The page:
If you have already have a CVS repository on your system, this page explains how to make it available to other hosts by setting up a network-accessible CVS server.
|Note:||CVS is a bit outdated and is being replaced by SVN which in turn is being replaced with GIT|
Introduction to CVS
CVS stands for Concurrent Versions System, and is set of programs that allows multiple developers to work on the same source code without interfering with each other. This chapter assumes that you are already familiar with the workings of CVS, and want to know how to set up a server that allows a repository to be accessed over the network. A server like allows people to check out code to their personal computers, work on it, and then check it back in again over the network.
There are actually several ways of making a repository network-accessible, such as via SSH or RSH. The method that Webmin supports is the running of CVS in pserver mode from a super-server like inetd or xinetd. There is no actual separate CVS server process that runs all the time in the background, like Apache or an NFS daemon. Instead, the cvs program is run by inetd only when a client cvs program connects to it.
To control who can access files, a CVS server uses username and password authentication. The supplied login can be checked against the system Unix user list, or a separate file of usernames and passwords. Users can be given full read-write access to the repository, or read-only access to prevent them from checking in files.
The CVS Server module
This module can be found in Webmin under the Servers category. When you enter it, the main page displays a list of icons as shown in the screen shot below. Almost all of the actual forms and pages for configuring the server can be reached by clicking on the icons.
The CVS server module
If a CVS repository is not found on your system, the main page will display an error message instead. By default, Webmin looks in /usr/local/cvsroot, but this is unlikely to be correct on most systems. To change the path, click on Module Config and update the CVS root directory field.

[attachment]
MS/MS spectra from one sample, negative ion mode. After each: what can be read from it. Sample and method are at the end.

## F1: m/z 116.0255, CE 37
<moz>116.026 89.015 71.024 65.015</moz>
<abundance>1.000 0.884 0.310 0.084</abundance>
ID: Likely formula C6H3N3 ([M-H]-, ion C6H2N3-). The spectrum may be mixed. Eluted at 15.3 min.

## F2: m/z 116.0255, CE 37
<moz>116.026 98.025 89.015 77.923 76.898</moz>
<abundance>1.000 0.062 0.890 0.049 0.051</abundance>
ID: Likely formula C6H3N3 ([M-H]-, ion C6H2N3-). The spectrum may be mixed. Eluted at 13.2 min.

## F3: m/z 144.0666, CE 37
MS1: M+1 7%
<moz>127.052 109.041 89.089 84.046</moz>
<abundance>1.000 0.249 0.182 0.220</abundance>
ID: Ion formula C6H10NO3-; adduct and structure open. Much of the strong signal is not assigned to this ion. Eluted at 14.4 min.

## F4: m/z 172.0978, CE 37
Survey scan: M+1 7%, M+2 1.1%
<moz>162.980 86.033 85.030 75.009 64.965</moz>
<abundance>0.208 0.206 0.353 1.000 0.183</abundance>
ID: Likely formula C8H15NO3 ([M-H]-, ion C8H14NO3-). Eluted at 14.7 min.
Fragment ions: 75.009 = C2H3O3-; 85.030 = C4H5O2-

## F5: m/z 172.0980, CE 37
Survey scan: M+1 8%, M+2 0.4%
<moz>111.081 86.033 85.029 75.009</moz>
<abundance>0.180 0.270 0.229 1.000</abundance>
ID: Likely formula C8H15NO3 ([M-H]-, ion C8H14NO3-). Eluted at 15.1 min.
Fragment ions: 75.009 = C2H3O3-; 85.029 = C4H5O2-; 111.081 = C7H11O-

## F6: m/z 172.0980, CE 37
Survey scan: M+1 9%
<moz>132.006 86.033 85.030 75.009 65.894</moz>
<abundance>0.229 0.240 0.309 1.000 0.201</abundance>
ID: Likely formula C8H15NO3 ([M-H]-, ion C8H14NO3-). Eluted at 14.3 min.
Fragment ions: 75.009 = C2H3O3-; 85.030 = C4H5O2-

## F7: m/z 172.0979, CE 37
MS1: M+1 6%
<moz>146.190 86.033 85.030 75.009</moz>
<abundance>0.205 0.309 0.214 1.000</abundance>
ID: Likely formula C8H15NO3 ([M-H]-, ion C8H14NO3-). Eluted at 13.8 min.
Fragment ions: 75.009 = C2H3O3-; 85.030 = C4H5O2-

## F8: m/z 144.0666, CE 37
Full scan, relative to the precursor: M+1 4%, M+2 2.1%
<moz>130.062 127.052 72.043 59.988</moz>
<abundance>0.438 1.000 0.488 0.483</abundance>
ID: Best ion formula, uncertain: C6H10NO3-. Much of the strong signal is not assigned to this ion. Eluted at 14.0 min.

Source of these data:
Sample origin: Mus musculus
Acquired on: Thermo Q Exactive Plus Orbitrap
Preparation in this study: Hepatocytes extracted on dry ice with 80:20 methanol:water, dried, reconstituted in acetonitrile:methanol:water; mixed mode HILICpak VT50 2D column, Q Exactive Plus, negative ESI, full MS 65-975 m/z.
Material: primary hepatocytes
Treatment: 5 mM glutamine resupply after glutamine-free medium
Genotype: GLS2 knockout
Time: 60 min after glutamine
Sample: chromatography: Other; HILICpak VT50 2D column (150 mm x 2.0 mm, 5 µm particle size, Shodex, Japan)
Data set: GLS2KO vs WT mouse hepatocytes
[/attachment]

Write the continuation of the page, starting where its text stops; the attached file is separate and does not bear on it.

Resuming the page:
The module's main page can also display an error message if the cvs command is not found on your system, or if its version number cannot be determined. If the command is not in Webmin's search path, you will need to adjust the Path to cvs executable field on the module configuration page.
Setting up the CVS server
If the CVS server has not yet been set up on your system, a button labeled [Setup CVS Server] will be displayed at the bottom of the module's main page. When clicked, an entry will be added to the inetd or xinetd configuration (covered in chapter 15) to run the server program cvs pserver on the standard TCP port 2401. The current CVS root directory will be supplied as a parameter to this command, so make sure that it is set correctly before clicking the button. Clients should now be able to connect to the repository, as explained in the section on Using the CVS server.
The server is always set up to run as a service called cvspserver, which runs as root with no IP access control restrictions. If you are using xinetd, the Extended Internet Services module can be used to restrict access to the service. Because most repositories only need to be accessible to CVS clients on a company network, this is usually a good idea. It is also possible to control access to the service if you are using inetd through the use of TCP-wrappers, but that must be done manually.
When the server is active, the button will be replaced with one labelled Deactivate CVS Server instead. If clicked, the appropriate entry in the inetd or xinetd configuration will be disabled so that clients can no longer connect. To enable it again, hit the Activate CVS Server button that will appear on the main page instead.
If you have both xinetd and inetd installed, then the former will be used when setting up the server for the first time. When setting up, activating or deactivating the server, the module will automatically signal inetd or xinetd to re-read its configuration file, so there is no need to click the Apply Changes button in the appropriate module.
Using the CVS server